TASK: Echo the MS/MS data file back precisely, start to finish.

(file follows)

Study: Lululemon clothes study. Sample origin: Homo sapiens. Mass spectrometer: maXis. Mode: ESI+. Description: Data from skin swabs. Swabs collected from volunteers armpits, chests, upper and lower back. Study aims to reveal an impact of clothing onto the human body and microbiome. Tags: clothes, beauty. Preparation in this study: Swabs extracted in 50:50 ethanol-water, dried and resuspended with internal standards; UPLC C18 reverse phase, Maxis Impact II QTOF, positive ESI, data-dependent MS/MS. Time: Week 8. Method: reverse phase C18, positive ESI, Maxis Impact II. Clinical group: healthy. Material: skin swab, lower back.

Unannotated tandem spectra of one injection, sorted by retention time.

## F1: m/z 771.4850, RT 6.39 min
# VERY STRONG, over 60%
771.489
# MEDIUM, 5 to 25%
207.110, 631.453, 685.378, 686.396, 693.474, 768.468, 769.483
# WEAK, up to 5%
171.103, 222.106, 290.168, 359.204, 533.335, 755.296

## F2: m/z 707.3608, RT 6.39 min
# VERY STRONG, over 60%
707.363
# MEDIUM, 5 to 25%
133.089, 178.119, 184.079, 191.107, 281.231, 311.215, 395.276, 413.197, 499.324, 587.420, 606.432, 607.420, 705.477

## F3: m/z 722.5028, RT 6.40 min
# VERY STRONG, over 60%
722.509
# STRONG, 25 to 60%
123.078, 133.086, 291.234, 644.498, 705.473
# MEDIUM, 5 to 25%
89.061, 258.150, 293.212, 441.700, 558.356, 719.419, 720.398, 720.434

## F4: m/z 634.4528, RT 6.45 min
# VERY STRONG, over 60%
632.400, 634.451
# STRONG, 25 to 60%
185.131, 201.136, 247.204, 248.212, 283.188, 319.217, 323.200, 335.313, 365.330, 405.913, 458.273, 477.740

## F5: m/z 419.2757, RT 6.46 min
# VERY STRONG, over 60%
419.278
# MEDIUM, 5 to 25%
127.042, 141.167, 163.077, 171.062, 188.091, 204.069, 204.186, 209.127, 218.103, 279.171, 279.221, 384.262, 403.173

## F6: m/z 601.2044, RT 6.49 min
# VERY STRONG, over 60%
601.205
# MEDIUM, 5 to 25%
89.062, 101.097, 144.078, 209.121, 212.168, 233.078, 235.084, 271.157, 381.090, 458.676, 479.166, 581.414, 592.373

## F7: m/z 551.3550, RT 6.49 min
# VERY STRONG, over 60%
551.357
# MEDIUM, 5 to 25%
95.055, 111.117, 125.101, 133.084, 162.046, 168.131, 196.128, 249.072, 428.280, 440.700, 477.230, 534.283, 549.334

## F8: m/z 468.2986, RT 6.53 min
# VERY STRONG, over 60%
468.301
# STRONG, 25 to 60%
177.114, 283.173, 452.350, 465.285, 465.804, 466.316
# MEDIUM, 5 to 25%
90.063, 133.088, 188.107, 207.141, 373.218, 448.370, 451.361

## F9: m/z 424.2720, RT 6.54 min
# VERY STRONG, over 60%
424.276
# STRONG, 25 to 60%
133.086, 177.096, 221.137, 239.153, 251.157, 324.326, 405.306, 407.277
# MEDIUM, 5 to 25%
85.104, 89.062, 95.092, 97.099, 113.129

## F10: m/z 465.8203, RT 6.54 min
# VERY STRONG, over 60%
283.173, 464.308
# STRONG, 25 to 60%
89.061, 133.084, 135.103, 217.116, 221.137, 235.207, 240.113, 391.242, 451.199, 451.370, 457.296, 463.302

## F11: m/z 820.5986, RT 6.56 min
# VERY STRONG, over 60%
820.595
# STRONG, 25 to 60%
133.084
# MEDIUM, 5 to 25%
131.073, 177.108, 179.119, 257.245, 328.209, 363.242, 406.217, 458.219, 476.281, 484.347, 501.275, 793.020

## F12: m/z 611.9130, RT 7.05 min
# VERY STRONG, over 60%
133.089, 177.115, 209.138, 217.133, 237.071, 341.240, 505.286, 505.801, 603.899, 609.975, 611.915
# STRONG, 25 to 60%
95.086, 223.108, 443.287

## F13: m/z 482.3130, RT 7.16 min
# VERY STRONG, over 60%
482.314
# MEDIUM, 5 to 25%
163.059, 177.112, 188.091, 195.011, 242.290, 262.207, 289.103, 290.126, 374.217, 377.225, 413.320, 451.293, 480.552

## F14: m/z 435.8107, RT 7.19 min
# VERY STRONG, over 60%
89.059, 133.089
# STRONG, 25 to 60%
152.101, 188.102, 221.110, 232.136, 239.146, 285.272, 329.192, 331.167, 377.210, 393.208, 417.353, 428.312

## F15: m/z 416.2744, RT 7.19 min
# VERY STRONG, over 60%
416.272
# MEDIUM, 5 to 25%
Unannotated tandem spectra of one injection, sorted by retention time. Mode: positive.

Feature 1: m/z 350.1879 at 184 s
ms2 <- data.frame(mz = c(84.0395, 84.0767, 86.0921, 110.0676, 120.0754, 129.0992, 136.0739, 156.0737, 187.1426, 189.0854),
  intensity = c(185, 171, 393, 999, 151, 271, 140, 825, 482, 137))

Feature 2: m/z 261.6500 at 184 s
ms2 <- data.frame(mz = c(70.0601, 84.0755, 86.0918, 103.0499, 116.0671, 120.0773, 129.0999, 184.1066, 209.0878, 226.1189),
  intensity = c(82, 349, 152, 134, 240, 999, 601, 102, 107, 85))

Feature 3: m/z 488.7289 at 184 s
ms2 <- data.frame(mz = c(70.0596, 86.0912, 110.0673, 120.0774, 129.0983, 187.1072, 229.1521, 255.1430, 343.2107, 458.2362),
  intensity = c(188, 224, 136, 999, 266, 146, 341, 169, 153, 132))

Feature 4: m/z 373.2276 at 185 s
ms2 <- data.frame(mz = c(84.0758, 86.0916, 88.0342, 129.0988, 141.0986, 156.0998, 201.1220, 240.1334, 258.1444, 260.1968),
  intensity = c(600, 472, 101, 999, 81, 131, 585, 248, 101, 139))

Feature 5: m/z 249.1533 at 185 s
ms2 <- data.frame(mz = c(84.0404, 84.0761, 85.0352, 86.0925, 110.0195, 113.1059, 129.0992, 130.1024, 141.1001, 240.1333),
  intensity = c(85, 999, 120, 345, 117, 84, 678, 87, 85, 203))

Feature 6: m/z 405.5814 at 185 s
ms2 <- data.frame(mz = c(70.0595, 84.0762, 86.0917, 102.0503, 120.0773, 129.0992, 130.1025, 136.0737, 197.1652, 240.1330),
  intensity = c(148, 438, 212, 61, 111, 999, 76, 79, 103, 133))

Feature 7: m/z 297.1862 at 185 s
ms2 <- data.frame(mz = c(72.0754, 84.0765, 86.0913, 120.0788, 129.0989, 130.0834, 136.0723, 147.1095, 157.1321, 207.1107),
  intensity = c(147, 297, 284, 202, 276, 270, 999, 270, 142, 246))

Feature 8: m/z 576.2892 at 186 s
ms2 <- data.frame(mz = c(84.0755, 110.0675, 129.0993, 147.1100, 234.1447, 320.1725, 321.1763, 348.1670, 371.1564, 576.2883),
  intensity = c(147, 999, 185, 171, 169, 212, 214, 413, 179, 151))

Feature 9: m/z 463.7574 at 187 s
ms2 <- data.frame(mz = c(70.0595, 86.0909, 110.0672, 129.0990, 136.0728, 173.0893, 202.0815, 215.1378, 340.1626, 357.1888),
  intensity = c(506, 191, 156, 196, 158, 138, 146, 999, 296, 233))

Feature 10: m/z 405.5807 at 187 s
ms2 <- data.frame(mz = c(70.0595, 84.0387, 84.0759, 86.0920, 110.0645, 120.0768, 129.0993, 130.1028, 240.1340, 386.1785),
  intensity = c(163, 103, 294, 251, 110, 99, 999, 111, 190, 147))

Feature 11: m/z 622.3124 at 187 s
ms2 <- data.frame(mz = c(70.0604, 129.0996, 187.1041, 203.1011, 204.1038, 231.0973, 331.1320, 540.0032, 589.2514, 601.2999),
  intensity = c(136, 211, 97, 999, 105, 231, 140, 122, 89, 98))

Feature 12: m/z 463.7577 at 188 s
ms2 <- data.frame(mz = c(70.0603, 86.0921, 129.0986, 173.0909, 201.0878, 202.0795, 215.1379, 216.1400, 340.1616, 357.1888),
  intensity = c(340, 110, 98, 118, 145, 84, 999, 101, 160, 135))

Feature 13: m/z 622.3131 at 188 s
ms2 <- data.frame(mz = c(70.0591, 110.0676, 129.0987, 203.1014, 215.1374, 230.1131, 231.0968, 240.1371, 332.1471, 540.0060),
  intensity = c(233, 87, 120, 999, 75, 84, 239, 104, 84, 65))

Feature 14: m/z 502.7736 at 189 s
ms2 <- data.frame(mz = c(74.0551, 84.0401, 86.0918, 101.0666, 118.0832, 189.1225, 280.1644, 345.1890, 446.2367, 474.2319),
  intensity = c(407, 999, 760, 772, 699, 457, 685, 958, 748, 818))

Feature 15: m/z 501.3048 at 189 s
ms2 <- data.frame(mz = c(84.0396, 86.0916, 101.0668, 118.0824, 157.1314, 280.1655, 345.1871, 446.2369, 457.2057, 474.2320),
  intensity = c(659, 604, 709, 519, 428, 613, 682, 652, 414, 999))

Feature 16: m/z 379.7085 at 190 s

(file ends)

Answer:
Study: Lululemon clothes study. Sample origin: Homo sapiens. Mass spectrometer: maXis. Mode: ESI+. Description: Data from skin swabs. Swabs collected from volunteers armpits, chests, upper and lower back. Study aims to reveal an impact of clothing onto the human body and microbiome. Tags: clothes, beauty. Preparation in this study: Swabs extracted in 50:50 ethanol-water, dried and resuspended with internal standards; UPLC C18 reverse phase, Maxis Impact II QTOF, positive ESI, data-dependent MS/MS. Time: Week 8. Method: reverse phase C18, positive ESI, Maxis Impact II. Clinical group: healthy. Material: skin swab, lower back.

Unannotated tandem spectra of one injection, sorted by retention time.

## F1: m/z 771.4850, RT 6.39 min
# VERY STRONG, over 60%
771.489
# MEDIUM, 5 to 25%
207.110, 631.453, 685.378, 686.396, 693.474, 768.468, 769.483
# WEAK, up to 5%
171.103, 222.106, 290.168, 359.204, 533.335, 755.296

## F2: m/z 707.3608, RT 6.39 min
# VERY STRONG, over 60%
707.363
# MEDIUM, 5 to 25%
133.089, 178.119, 184.079, 191.107, 281.231, 311.215, 395.276, 413.197, 499.324, 587.420, 606.432, 607.420, 705.477

## F3: m/z 722.5028, RT 6.40 min
# VERY STRONG, over 60%
722.509
# STRONG, 25 to 60%
123.078, 133.086, 291.234, 644.498, 705.473
# MEDIUM, 5 to 25%
89.061, 258.150, 293.212, 441.700, 558.356, 719.419, 720.398, 720.434

## F4: m/z 634.4528, RT 6.45 min
# VERY STRONG, over 60%
632.400, 634.451
# STRONG, 25 to 60%
185.131, 201.136, 247.204, 248.212, 283.188, 319.217, 323.200, 335.313, 365.330, 405.913, 458.273, 477.740

## F5: m/z 419.2757, RT 6.46 min
# VERY STRONG, over 60%
419.278
# MEDIUM, 5 to 25%
127.042, 141.167, 163.077, 171.062, 188.091, 204.069, 204.186, 209.127, 218.103, 279.171, 279.221, 384.262, 403.173

## F6: m/z 601.2044, RT 6.49 min
# VERY STRONG, over 60%
601.205
# MEDIUM, 5 to 25%
89.062, 101.097, 144.078, 209.121, 212.168, 233.078, 235.084, 271.157, 381.090, 458.676, 479.166, 581.414, 592.373

## F7: m/z 551.3550, RT 6.49 min
# VERY STRONG, over 60%
551.357
# MEDIUM, 5 to 25%
95.055, 111.117, 125.101, 133.084, 162.046, 168.131, 196.128, 249.072, 428.280, 440.700, 477.230, 534.283, 549.334

## F8: m/z 468.2986, RT 6.53 min
# VERY STRONG, over 60%
468.301
# STRONG, 25 to 60%
177.114, 283.173, 452.350, 465.285, 465.804, 466.316
# MEDIUM, 5 to 25%
90.063, 133.088, 188.107, 207.141, 373.218, 448.370, 451.361

## F9: m/z 424.2720, RT 6.54 min
# VERY STRONG, over 60%
424.276
# STRONG, 25 to 60%
133.086, 177.096, 221.137, 239.153, 251.157, 324.326, 405.306, 407.277
# MEDIUM, 5 to 25%
85.104, 89.062, 95.092, 97.099, 113.129

## F10: m/z 465.8203, RT 6.54 min
# VERY STRONG, over 60%
283.173, 464.308
# STRONG, 25 to 60%
89.061, 133.084, 135.103, 217.116, 221.137, 235.207, 240.113, 391.242, 451.199, 451.370, 457.296, 463.302

## F11: m/z 820.5986, RT 6.56 min
# VERY STRONG, over 60%
820.595
# STRONG, 25 to 60%
133.084
# MEDIUM, 5 to 25%
131.073, 177.108, 179.119, 257.245, 328.209, 363.242, 406.217, 458.219, 476.281, 484.347, 501.275, 793.020

## F12: m/z 611.9130, RT 7.05 min
# VERY STRONG, over 60%
133.089, 177.115, 209.138, 217.133, 237.071, 341.240, 505.286, 505.801, 603.899, 609.975, 611.915
# STRONG, 25 to 60%
95.086, 223.108, 443.287

## F13: m/z 482.3130, RT 7.16 min
# VERY STRONG, over 60%
482.314
# MEDIUM, 5 to 25%
163.059, 177.112, 188.091, 195.011, 242.290, 262.207, 289.103, 290.126, 374.217, 377.225, 413.320, 451.293, 480.552

## F14: m/z 435.8107, RT 7.19 min
# VERY STRONG, over 60%
89.059, 133.089
# STRONG, 25 to 60%
152.101, 188.102, 221.110, 232.136, 239.146, 285.272, 329.192, 331.167, 377.210, 393.208, 417.353, 428.312

## F15: m/z 416.2744, RT 7.19 min
# VERY STRONG, over 60%
416.272
# MEDIUM, 5 to 25%
Unannotated tandem spectra of one injection, sorted by retention time. Mode: positive.

Feature 1: m/z 350.1879 at 184 s
ms2 <- data.frame(mz = c(84.0395, 84.0767, 86.0921, 110.0676, 120.0754, 129.0992, 136.0739, 156.0737, 187.1426, 189.0854),
  intensity = c(185, 171, 393, 999, 151, 271, 140, 825, 482, 137))

Feature 2: m/z 261.6500 at 184 s
ms2 <- data.frame(mz = c(70.0601, 84.0755, 86.0918, 103.0499, 116.0671, 120.0773, 129.0999, 184.1066, 209.0878, 226.1189),
  intensity = c(82, 349, 152, 134, 240, 999, 601, 102, 107, 85))

Feature 3: m/z 488.7289 at 184 s
ms2 <- data.frame(mz = c(70.0596, 86.0912, 110.0673, 120.0774, 129.0983, 187.1072, 229.1521, 255.1430, 343.2107, 458.2362),
  intensity = c(188, 224, 136, 999, 266, 146, 341, 169, 153, 132))

Feature 4: m/z 373.2276 at 185 s
ms2 <- data.frame(mz = c(84.0758, 86.0916, 88.0342, 129.0988, 141.0986, 156.0998, 201.1220, 240.1334, 258.1444, 260.1968),
  intensity = c(600, 472, 101, 999, 81, 131, 585, 248, 101, 139))

Feature 5: m/z 249.1533 at 185 s
ms2 <- data.frame(mz = c(84.0404, 84.0761, 85.0352, 86.0925, 110.0195, 113.1059, 129.0992, 130.1024, 141.1001, 240.1333),
  intensity = c(85, 999, 120, 345, 117, 84, 678, 87, 85, 203))

Feature 6: m/z 405.5814 at 185 s
ms2 <- data.frame(mz = c(70.0595, 84.0762, 86.0917, 102.0503, 120.0773, 129.0992, 130.1025, 136.0737, 197.1652, 240.1330),
  intensity = c(148, 438, 212, 61, 111, 999, 76, 79, 103, 133))

Feature 7: m/z 297.1862 at 185 s
ms2 <- data.frame(mz = c(72.0754, 84.0765, 86.0913, 120.0788, 129.0989, 130.0834, 136.0723, 147.1095, 157.1321, 207.1107),
  intensity = c(147, 297, 284, 202, 276, 270, 999, 270, 142, 246))

Feature 8: m/z 576.2892 at 186 s
ms2 <- data.frame(mz = c(84.0755, 110.0675, 129.0993, 147.1100, 234.1447, 320.1725, 321.1763, 348.1670, 371.1564, 576.2883),
  intensity = c(147, 999, 185, 171, 169, 212, 214, 413, 179, 151))

Feature 9: m/z 463.7574 at 187 s
ms2 <- data.frame(mz = c(70.0595, 86.0909, 110.0672, 129.0990, 136.0728, 173.0893, 202.0815, 215.1378, 340.1626, 357.1888),
  intensity = c(506, 191, 156, 196, 158, 138, 146, 999, 296, 233))

Feature 10: m/z 405.5807 at 187 s
ms2 <- data.frame(mz = c(70.0595, 84.0387, 84.0759, 86.0920, 110.0645, 120.0768, 129.0993, 130.1028, 240.1340, 386.1785),
  intensity = c(163, 103, 294, 251, 110, 99, 999, 111, 190, 147))

Feature 11: m/z 622.3124 at 187 s
ms2 <- data.frame(mz = c(70.0604, 129.0996, 187.1041, 203.1011, 204.1038, 231.0973, 331.1320, 540.0032, 589.2514, 601.2999),
  intensity = c(136, 211, 97, 999, 105, 231, 140, 122, 89, 98))

Feature 12: m/z 463.7577 at 188 s
ms2 <- data.frame(mz = c(70.0603, 86.0921, 129.0986, 173.0909, 201.0878, 202.0795, 215.1379, 216.1400, 340.1616, 357.1888),
  intensity = c(340, 110, 98, 118, 145, 84, 999, 101, 160, 135))

Feature 13: m/z 622.3131 at 188 s
ms2 <- data.frame(mz = c(70.0591, 110.0676, 129.0987, 203.1014, 215.1374, 230.1131, 231.0968, 240.1371, 332.1471, 540.0060),
  intensity = c(233, 87, 120, 999, 75, 84, 239, 104, 84, 65))

Feature 14: m/z 502.7736 at 189 s
ms2 <- data.frame(mz = c(74.0551, 84.0401, 86.0918, 101.0666, 118.0832, 189.1225, 280.1644, 345.1890, 446.2367, 474.2319),
  intensity = c(407, 999, 760, 772, 699, 457, 685, 958, 748, 818))

Feature 15: m/z 501.3048 at 189 s
ms2 <- data.frame(mz = c(84.0396, 86.0916, 101.0668, 118.0824, 157.1314, 280.1655, 345.1871, 446.2369, 457.2057, 474.2320),
  intensity = c(659, 604, 709, 519, 428, 613, 682, 652, 414, 999))

Feature 16: m/z 379.7085 at 190 s